Illinois Governor Pat Quinn signed a bill Monday that will make up to half a million uninsured residents eligible for health care coverage through Medicaid Expansion. The expansion is part of the Affordable Care Act and will kick-off in about six months. But Cook County residents have already gotten a taste of the program through a pilot called “CountyCare.”
We spent an evening with Heartland Alliance healthcare outreach workers to see what some of the big lessons from CountyCare have been so far. You can read them below, or walk through one applicant's process in the audio above.
Lessons from CountyCare:
1. Importance of outreach and education: People who’ve never had health care before often don’t know how to use it. Healthcare workers at a local outreach shelter said that many rely solely on emergency rooms. The National Institute of Health estimates about 14 to 27 percent of ER visits could be handled by a primary physician. That costs taxpayers big bucks and often doesn’t result in the best long-term care for patients.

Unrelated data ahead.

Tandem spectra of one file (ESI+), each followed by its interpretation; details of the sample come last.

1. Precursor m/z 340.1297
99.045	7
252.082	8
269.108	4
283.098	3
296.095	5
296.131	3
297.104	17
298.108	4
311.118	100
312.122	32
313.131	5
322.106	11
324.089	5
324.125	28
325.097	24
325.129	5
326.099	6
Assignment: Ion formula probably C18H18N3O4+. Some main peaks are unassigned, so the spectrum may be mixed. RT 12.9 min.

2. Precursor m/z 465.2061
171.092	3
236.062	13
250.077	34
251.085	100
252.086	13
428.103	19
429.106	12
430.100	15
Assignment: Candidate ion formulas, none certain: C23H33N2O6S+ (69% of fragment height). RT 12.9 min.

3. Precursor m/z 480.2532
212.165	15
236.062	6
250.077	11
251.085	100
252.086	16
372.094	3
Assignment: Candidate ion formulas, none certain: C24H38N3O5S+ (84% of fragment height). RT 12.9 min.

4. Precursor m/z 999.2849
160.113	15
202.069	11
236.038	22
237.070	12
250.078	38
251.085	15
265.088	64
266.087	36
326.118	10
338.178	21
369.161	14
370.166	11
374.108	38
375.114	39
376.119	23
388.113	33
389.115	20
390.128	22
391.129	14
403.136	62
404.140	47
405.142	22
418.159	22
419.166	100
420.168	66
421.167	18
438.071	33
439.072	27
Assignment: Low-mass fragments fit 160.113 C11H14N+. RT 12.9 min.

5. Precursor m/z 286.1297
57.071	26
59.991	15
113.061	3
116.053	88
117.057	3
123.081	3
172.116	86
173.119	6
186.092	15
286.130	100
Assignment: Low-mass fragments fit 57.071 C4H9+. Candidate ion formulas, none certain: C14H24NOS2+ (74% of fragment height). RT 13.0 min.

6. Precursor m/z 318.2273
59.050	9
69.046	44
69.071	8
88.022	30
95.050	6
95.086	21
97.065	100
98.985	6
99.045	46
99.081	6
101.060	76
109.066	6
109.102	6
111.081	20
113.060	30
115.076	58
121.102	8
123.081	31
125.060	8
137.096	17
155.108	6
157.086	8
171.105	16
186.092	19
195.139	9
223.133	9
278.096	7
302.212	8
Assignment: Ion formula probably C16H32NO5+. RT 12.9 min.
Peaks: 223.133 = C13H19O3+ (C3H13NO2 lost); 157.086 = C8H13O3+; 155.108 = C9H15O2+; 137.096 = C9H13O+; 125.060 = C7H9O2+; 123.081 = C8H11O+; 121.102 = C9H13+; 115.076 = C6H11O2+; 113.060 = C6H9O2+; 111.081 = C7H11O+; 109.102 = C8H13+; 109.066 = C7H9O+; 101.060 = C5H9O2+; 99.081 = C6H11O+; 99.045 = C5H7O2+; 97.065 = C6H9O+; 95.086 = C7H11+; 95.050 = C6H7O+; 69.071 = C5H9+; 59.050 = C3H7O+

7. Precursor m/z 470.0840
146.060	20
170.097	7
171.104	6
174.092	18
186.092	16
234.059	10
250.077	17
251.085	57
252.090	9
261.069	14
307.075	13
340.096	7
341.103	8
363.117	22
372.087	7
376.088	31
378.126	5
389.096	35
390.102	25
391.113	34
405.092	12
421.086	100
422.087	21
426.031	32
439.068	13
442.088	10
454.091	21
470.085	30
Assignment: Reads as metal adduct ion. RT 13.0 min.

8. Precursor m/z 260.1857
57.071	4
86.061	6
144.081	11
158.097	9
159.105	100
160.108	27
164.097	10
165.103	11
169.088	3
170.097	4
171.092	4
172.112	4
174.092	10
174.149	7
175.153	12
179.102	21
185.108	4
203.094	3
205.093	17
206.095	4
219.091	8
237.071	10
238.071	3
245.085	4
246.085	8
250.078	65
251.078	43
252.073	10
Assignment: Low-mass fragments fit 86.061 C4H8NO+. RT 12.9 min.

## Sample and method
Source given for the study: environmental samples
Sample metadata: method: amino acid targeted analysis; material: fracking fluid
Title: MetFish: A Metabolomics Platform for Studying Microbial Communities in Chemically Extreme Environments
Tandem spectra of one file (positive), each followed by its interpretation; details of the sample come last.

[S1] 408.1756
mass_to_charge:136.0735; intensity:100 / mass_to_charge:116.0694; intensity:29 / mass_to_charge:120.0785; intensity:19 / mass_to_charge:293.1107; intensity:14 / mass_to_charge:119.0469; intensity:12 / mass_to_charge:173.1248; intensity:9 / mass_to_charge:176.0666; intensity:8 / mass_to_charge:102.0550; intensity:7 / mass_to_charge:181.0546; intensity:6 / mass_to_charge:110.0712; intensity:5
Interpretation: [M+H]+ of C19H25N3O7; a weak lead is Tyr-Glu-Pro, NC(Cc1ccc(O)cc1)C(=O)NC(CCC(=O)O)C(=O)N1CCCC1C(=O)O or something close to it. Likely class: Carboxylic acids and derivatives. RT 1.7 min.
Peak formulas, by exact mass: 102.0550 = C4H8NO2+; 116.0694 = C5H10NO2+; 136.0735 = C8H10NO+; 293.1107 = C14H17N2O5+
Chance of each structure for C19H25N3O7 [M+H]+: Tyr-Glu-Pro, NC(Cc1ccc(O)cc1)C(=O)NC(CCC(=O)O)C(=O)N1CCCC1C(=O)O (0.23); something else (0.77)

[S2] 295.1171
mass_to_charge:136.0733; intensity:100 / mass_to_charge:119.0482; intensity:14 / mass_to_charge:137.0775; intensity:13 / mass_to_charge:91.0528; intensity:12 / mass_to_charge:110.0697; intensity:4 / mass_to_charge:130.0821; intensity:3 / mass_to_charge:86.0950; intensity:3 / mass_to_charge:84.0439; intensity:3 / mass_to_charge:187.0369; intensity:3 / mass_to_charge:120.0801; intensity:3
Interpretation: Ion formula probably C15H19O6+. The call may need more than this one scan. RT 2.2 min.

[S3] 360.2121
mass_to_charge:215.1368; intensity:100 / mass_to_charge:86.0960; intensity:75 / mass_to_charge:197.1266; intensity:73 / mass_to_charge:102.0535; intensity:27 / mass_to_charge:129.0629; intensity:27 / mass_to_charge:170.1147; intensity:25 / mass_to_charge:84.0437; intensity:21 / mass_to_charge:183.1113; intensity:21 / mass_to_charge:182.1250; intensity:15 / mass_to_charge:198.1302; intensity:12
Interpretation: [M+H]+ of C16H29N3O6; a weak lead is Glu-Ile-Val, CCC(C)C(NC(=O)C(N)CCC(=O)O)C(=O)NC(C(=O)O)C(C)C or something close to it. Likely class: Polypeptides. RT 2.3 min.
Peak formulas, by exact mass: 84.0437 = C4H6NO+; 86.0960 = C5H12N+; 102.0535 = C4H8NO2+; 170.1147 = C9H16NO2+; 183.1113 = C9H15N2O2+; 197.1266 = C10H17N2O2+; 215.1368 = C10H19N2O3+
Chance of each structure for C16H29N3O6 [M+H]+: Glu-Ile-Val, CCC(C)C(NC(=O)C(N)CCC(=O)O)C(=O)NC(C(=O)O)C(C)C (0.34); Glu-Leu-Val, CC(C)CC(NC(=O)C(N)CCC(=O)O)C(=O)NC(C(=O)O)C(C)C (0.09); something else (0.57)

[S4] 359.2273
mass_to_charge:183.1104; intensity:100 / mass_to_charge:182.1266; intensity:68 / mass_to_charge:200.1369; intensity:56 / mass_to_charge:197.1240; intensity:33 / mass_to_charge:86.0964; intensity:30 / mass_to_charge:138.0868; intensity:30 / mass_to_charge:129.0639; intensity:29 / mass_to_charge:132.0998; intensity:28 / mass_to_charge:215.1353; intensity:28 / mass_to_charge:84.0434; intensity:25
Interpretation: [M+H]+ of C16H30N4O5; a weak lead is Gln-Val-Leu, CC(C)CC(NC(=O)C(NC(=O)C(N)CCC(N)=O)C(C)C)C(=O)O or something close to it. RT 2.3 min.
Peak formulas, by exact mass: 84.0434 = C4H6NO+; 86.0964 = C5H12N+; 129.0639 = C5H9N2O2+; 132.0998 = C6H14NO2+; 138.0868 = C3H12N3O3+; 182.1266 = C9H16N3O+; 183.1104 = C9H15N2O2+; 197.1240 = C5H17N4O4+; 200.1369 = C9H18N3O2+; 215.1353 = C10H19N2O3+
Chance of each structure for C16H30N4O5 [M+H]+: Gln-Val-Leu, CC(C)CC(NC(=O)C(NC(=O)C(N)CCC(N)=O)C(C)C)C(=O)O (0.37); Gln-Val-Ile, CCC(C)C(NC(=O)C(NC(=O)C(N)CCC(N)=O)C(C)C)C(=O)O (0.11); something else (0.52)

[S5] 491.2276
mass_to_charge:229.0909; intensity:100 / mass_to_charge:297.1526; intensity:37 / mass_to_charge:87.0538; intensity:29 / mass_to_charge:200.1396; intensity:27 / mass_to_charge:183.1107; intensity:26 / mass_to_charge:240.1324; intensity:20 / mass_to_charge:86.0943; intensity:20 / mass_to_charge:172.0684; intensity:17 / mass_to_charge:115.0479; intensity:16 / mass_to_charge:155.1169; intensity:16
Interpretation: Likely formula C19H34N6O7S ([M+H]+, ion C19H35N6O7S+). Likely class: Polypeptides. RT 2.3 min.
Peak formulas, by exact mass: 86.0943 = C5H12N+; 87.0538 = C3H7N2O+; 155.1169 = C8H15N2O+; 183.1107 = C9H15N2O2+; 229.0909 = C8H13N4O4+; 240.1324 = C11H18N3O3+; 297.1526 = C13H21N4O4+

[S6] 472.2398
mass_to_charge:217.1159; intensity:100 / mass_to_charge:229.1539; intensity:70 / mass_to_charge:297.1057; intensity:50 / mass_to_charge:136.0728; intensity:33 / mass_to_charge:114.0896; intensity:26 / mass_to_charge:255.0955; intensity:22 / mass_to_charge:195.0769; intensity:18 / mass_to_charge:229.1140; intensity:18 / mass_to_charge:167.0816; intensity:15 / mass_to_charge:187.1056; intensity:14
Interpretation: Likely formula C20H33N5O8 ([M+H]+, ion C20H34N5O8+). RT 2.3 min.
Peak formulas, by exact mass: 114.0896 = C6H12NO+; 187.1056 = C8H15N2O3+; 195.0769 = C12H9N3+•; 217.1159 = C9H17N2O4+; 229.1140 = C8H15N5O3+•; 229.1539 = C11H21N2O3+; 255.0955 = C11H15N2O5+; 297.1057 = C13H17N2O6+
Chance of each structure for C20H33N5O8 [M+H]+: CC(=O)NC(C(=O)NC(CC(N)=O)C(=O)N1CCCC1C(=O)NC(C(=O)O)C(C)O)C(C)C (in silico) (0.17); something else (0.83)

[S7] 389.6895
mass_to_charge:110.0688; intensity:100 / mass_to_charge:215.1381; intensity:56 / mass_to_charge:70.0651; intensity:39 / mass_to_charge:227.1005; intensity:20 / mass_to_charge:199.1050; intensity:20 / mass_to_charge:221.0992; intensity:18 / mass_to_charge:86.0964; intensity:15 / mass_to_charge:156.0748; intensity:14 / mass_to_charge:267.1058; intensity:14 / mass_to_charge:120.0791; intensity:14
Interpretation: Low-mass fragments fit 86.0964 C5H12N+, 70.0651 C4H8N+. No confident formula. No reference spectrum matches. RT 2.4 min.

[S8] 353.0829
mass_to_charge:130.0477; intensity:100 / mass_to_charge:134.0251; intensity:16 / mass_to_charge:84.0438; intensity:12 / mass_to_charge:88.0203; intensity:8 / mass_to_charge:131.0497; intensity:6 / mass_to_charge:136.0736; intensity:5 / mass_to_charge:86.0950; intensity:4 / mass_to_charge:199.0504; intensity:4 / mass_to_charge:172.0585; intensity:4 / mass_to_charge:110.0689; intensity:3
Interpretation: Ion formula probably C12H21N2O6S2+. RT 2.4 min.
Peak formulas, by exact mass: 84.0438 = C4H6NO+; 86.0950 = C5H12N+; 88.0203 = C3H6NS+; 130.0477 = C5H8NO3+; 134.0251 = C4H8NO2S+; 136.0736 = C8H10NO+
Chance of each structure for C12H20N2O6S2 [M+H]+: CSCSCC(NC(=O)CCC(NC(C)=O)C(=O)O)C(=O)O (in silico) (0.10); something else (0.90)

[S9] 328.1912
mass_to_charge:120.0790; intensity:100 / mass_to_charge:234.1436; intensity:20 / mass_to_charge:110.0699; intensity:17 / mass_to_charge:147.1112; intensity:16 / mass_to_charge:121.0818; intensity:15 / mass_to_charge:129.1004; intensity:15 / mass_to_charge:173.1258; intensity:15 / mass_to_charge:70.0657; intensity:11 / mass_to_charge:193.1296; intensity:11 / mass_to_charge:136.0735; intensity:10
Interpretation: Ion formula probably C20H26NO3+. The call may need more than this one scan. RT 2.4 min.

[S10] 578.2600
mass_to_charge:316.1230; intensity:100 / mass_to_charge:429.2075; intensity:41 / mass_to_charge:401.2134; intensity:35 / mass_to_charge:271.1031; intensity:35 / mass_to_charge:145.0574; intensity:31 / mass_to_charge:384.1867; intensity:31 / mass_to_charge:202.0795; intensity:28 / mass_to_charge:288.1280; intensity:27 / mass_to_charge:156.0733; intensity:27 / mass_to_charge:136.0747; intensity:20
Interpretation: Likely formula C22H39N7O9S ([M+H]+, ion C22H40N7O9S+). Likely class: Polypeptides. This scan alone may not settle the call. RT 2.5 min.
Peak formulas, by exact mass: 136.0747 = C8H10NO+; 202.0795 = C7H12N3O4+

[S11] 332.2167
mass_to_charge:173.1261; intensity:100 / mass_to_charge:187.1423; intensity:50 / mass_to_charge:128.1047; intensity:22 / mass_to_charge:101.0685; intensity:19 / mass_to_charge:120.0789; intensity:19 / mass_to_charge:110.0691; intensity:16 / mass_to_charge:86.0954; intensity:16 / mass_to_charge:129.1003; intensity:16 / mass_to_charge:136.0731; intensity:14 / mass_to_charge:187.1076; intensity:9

Dr. Ram Raju, CEO of Cook County Health and Hospitals System said, “It is drilled into people’s minds for 80 years that they should receive care at the emergency room, our job is to change their opinion.”
Medicaid is hiring people to help newcomers learn how to use insurance.
2. Lack of dental and vision coverage: The biggest challenge most health outreach workers said they’ve faced with CountyCare is the lack of dental and vision care. Medicaid used to provide adult dental care in Illinois. But in 2012, in an attempt to cut costs, it cut adult dental care except for some emergencies. That cut will remain after Medicaid expansion.
Ed Stellon is the director of Heartland Health Outreach. “We want to get away from compartmentalizing the different parts of the body. Oral health care is related to health care. Often the manifestation of a larger health issue is first identified by a dentist in a routine check up,” Stellon said.
3. Long wait times for application approval: Many applicants and outreach workers complained about the gap between when an application was sent in and when it was approved.
“There are some people that it’s been taking 8 weeks and they have everything they need turned in. You know we have people with diabetes who haven’t been able to properly check their blood sugar,” said health outreach worker Cat Schwab.
Schwab says that the long wait times come from the demand. A staggering 74 thousand people have been recruited to CountyCare in just 6 months. The state recently tripled the number of staff who approve applications. It expects to enroll 115 thousand people before the start of next calendar year, when Medicaid Expansion kicks in statewide.